I read somewhere that there are as many Seekh Kebab recipes as there are kebab vendors in India. I suspect that is a very large number. My online research confirmed this, as nearly every recipe starts with a few common ingredients, but almost always ends with a unique twist. Some use cream, others chickpea flour, mango powder, fresh chilies or nuts. Some even suggest “brown food colour”, which I’ve never heard of. What it all makes, though, is something like a Pakistani/Indian skewered sausage, roasted over charcoal.
Anyway, I’m not sure what cream does in a meat kebab, and my lovely girlfriend (who took the above photograph) dislikes the sourness of mango powder, so I’m sticking to a relatively basic mix of ingredients. All the usual suspects are here: onion, garlic and ginger in abundance, cumin, garam masala rich with cinnamon, cayenne for heat and fresh herbs. I’m going to use ground cashews for a rich nuttiness. Not to mention the meat itself, roasted to perfection (hopefully) and basted with butter for added finger-licking flavour. You can use beef if you’d like, but lamb is best. Ground lamb is out there in many places (Loblaws seem to carry it most often in Toronto) and is worth the extra expense if you want to get fancy with your BBQ.
Note: I am going to list some of the ingredients as a range (like 1 – 2 tbsp) and you can decide how much you’d like to add of each. For reference, I’ve made this recipe using the lower numbers and it tasted just fine (well, great, actually). But a little extra kick never hurt anyone, right?
- 1 kg ground lamb or beef (medium or lean – since much of the fat will cook off, do not get extra-lean or it will dry out on the grill)
- 1 medium-sized onion, chopped very fine (I consider “medium-sized” to mean a bit larger than a tennis ball)
- 1/2 cup of finely-chopped cilantro leaves and stems
- 1 egg, beaten
- 1 – 2 tbsp ginger, finely chopped
- 1 – 2 tbsp garlic, finely chopped
- 1 – 2 tbsp lime juice
- 2 – 4 tbsp ground cashews, finely chopped or processed into a meal
- 2 – 4 tsp ground cumin
- 1 – 2 tsp garam masala (still using this one)
- 1 – 1 1/2 tsp cayenne powder
- 1 – 1 1/2 tsp ground black pepper
- 2 tsp kosher/coarse salt (or 1 1/2 tsp of fine table salt)
- oil/butter/ghee to baste (about 1/4 cup’s worth)
- approx. 10 skewers, metal or bamboo
Serve with: mint or cilantro chutney, naan, lime slices
What you will need: large glass mixing bowl, plastic wrap, knife and cutting board, measuring cups and spoons, small bowl (to beat the egg in), a grill (preferably charcoal), mini food processor if you have one (and why don’t you, by now? They save so much time!), basting brush
- Prepare all your ingredients: chop or process the cilantro, onion, garlic, ginger and cashews, then add them to the mixing bowl. Measure the lime juice, cumin, garam masala, cayenne, pepper and salt into the mixing bowl. In the small bowl, beat the egg then add it to the large bowl. Stir it all together.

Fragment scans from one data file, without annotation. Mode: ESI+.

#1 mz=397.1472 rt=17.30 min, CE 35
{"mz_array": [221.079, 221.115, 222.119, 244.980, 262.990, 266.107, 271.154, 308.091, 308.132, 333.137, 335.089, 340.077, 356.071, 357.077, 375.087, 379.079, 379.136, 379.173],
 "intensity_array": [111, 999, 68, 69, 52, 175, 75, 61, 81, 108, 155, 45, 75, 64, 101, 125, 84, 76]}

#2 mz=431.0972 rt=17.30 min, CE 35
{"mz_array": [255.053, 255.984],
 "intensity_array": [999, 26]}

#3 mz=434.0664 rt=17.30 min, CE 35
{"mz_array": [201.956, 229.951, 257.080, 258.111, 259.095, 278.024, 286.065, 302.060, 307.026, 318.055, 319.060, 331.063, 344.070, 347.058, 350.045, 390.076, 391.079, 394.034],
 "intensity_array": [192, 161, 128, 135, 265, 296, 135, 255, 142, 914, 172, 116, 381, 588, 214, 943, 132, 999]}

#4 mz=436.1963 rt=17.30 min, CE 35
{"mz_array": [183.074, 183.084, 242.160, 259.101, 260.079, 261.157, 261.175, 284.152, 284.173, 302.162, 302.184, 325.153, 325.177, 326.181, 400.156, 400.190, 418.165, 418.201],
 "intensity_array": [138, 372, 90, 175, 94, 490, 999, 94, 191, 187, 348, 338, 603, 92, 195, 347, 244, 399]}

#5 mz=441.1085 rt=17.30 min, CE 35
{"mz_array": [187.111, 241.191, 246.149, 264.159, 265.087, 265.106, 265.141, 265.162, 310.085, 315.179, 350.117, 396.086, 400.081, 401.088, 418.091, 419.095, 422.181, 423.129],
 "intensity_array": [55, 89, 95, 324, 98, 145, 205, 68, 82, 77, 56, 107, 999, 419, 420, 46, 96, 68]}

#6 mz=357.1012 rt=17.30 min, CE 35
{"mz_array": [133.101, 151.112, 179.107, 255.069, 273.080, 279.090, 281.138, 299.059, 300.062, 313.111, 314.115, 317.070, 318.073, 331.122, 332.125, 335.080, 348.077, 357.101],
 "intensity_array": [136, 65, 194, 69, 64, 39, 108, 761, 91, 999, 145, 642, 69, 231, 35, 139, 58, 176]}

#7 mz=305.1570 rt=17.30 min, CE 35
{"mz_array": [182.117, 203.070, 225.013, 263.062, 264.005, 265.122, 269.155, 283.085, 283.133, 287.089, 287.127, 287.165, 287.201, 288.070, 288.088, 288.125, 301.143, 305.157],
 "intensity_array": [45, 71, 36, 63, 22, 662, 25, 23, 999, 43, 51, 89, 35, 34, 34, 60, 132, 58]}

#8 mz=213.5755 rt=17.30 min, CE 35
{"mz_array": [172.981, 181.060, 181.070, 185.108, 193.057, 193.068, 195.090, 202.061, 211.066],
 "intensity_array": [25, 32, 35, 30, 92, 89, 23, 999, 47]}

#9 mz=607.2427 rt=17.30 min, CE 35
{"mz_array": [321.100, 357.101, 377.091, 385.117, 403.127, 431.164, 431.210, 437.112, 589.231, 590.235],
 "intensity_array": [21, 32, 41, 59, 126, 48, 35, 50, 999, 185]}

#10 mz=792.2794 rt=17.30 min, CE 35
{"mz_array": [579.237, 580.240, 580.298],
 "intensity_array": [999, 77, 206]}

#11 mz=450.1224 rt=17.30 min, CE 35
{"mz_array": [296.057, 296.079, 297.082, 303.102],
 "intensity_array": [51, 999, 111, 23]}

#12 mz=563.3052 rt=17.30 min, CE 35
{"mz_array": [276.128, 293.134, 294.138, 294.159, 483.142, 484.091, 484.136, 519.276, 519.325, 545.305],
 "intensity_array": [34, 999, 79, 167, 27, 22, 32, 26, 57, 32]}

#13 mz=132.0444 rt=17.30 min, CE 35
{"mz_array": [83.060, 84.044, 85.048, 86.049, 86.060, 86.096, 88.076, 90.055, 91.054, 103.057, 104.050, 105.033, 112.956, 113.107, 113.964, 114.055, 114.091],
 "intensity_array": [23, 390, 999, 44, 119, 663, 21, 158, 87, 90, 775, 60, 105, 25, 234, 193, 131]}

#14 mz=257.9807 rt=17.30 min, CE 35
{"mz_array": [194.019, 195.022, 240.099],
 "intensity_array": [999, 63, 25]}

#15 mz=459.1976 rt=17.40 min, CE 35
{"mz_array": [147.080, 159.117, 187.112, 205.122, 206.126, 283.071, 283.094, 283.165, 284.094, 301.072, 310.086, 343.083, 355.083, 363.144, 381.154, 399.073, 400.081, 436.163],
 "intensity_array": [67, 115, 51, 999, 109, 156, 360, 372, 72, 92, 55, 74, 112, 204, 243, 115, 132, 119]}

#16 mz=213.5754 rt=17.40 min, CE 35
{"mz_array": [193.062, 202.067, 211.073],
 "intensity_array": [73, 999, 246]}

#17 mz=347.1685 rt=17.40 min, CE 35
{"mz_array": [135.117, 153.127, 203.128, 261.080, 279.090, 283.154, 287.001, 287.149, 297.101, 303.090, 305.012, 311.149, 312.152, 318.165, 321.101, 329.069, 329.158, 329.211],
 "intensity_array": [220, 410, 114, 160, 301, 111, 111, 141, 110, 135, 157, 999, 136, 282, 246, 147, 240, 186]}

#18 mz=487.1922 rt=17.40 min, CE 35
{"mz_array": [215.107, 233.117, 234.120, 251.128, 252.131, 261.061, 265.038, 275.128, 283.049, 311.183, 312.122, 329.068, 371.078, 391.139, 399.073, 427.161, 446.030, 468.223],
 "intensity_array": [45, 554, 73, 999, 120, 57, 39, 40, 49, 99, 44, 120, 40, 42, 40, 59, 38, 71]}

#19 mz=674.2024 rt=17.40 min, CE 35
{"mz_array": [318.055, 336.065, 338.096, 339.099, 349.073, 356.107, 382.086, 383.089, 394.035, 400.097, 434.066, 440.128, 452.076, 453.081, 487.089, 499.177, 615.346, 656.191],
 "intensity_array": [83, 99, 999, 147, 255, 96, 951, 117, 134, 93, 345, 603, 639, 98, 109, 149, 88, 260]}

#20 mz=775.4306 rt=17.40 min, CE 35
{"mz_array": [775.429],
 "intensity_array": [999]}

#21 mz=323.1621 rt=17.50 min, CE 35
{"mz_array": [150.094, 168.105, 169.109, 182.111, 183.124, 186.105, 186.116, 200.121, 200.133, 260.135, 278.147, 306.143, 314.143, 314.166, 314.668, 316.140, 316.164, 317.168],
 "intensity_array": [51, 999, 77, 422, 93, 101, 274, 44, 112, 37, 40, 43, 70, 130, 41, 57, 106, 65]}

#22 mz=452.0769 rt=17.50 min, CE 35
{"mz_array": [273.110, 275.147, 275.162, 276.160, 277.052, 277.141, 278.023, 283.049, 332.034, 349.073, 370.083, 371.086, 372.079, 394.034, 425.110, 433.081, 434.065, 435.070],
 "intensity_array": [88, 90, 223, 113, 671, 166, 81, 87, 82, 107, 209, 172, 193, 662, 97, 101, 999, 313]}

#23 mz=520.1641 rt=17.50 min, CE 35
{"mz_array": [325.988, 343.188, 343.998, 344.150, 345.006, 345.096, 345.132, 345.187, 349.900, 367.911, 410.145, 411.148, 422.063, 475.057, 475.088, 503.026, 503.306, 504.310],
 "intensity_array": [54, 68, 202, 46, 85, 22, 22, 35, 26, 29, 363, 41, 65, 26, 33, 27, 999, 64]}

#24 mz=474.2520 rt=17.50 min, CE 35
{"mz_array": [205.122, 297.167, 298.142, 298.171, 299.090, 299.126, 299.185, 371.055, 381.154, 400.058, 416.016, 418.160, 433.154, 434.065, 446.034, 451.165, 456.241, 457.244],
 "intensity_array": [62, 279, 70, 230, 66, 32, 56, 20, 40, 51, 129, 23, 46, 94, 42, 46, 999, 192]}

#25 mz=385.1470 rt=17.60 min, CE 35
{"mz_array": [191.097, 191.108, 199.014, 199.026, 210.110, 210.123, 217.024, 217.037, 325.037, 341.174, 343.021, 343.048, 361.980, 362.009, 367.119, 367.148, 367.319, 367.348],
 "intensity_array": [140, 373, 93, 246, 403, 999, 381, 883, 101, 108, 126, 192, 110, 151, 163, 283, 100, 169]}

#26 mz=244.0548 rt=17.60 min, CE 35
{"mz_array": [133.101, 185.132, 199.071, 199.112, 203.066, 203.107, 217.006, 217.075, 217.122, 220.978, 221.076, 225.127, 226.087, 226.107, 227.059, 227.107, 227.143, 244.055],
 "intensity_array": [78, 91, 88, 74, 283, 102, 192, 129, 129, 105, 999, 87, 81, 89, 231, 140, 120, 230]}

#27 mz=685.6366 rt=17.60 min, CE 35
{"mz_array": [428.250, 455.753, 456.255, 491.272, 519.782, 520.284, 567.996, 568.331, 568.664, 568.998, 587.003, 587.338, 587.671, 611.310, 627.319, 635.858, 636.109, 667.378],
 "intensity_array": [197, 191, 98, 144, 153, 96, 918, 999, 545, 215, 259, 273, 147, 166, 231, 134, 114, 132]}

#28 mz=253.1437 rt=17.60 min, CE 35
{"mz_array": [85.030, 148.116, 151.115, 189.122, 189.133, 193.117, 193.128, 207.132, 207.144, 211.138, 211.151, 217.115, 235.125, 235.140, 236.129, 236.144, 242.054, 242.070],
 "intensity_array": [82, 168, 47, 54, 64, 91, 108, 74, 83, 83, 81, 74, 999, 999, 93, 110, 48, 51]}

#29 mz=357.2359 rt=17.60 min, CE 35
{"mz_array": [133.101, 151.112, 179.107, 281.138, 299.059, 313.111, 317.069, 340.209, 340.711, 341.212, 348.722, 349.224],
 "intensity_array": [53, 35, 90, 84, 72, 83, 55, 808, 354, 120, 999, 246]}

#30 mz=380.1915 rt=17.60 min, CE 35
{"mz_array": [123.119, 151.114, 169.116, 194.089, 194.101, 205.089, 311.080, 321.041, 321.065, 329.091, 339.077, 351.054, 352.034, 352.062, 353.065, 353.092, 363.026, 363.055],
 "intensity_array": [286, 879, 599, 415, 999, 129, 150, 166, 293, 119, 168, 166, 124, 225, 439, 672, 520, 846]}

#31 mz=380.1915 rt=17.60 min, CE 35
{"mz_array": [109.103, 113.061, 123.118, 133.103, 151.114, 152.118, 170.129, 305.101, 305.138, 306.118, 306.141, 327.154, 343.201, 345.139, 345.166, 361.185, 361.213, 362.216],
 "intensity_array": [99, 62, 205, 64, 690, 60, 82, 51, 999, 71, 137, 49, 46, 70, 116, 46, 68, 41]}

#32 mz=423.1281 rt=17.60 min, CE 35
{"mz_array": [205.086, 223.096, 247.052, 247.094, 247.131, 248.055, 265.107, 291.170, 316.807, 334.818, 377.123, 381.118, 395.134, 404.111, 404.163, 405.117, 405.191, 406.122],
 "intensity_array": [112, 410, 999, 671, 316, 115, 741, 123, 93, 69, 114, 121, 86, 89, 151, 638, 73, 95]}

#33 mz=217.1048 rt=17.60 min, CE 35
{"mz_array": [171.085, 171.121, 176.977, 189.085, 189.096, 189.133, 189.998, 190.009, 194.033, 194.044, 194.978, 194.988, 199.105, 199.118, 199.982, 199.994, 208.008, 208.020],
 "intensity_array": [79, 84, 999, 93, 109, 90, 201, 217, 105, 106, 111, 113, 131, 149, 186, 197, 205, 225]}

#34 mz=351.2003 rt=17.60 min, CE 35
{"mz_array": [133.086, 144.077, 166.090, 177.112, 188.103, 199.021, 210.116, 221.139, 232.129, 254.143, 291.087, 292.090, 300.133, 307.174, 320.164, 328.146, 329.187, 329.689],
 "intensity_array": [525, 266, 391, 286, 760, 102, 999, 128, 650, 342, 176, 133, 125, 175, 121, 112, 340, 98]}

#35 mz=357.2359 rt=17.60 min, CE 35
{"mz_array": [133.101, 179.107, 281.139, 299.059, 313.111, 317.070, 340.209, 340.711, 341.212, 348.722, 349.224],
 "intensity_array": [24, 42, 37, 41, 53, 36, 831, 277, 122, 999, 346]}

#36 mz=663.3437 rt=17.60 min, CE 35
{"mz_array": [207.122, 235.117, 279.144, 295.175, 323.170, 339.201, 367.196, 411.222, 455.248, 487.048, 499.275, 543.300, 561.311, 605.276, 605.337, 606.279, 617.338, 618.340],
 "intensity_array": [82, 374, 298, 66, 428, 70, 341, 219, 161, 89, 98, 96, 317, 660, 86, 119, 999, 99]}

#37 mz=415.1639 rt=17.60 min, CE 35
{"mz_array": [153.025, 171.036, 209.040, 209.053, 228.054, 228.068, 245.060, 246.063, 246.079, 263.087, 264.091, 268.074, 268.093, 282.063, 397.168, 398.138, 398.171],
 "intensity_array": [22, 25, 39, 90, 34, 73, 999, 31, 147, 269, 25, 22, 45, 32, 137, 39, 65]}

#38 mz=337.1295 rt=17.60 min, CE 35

- Add the ground meat to the bowl and using your hands, knead the ingredients into the meat. You’ll need (no pun intended) to do this for about 5 minutes to get everything mixed fairly evenly. At the same time, what you’re also doing is breaking down the ground meat into a finer consistency (minced). Ground meat out of the package is still made up of discrete pieces that will tend to fall apart or separate from one another when cooked. After you smash the meat around for a few minutes though, it turns into a more smoother paste-like texture. This, combined with the egg, will hold up on a grill much better.
- Now that the mixture is done, cover the bowl with plastic wrap and put it in the fridge overnight, or for an hour or two at minimum. There’s 2 reasons for this: to let the flavours mingle and to chill the meat and egg mixture. Chilled meat packs easier, and that is crucial to the next step.
- Now we start making the sausages and putting them on skewers. I’ve found the best way is to grab a ball of meat approximately 1/2 cup in size and roll it roughly into a cylinder about 1″ thick. Then slide a skewer through the length of it, as close to the middle of the meat as you can. Next, continue shaping the meat on the length of the skewer until you get a nice kebab, about 3/4″ to 1″ thick. Repeat this process until you run out of meat.
- You are ready to grill now. Are you feeling butterflies in your stomach? I am.
- If you’ve got a gas-type bbq, turn it up to high. We use high heat because it’s beef (slow-grilling beef usually just dries it out) and because Seekh kebab is traditionally cooked in a Tandoor and high heat is as close as we’re going to get to the 700 F intensity of a Tandoor. If using charcoal, get the charcoal lit, and wait until there’s some white around the edges of the pieces.
- Get a brush and a bowl of melted butter or ghee for basting ready.
- Add the skewers directly onto the hottest part of the grill. Baste it lightly with the butter to begin. This will probably cause some flare-ups from the grill, so be very careful.
- The kebab is a tube shape, so once the underside is cooked, you can roll it a 1/4 revolution and cook it on 4 sides, so to speak. Each side should probably take about 3 minutes to brown and get some nice dark edges, and do remember to baste the meat once or twice during this process. Keep an eye on it, though, if one side is getting blackened, turn it over. The kebabs are fairly thin, so the meat will cook through just fine. The other thing to note is that the meat might stick a little bit in the beginning (before the outer surface is seared) so be gentle at first.
- Once the meat is cooked and nicely coloured, remove them from the grill, let them sit a minute or two to cool down, then enjoy! Or maybe throw a few pre-cooked naan on the grill too. Mmm.
After you’ve got them on your plate, with a piece of naan, spoon some mint chutney over the meat and dig in.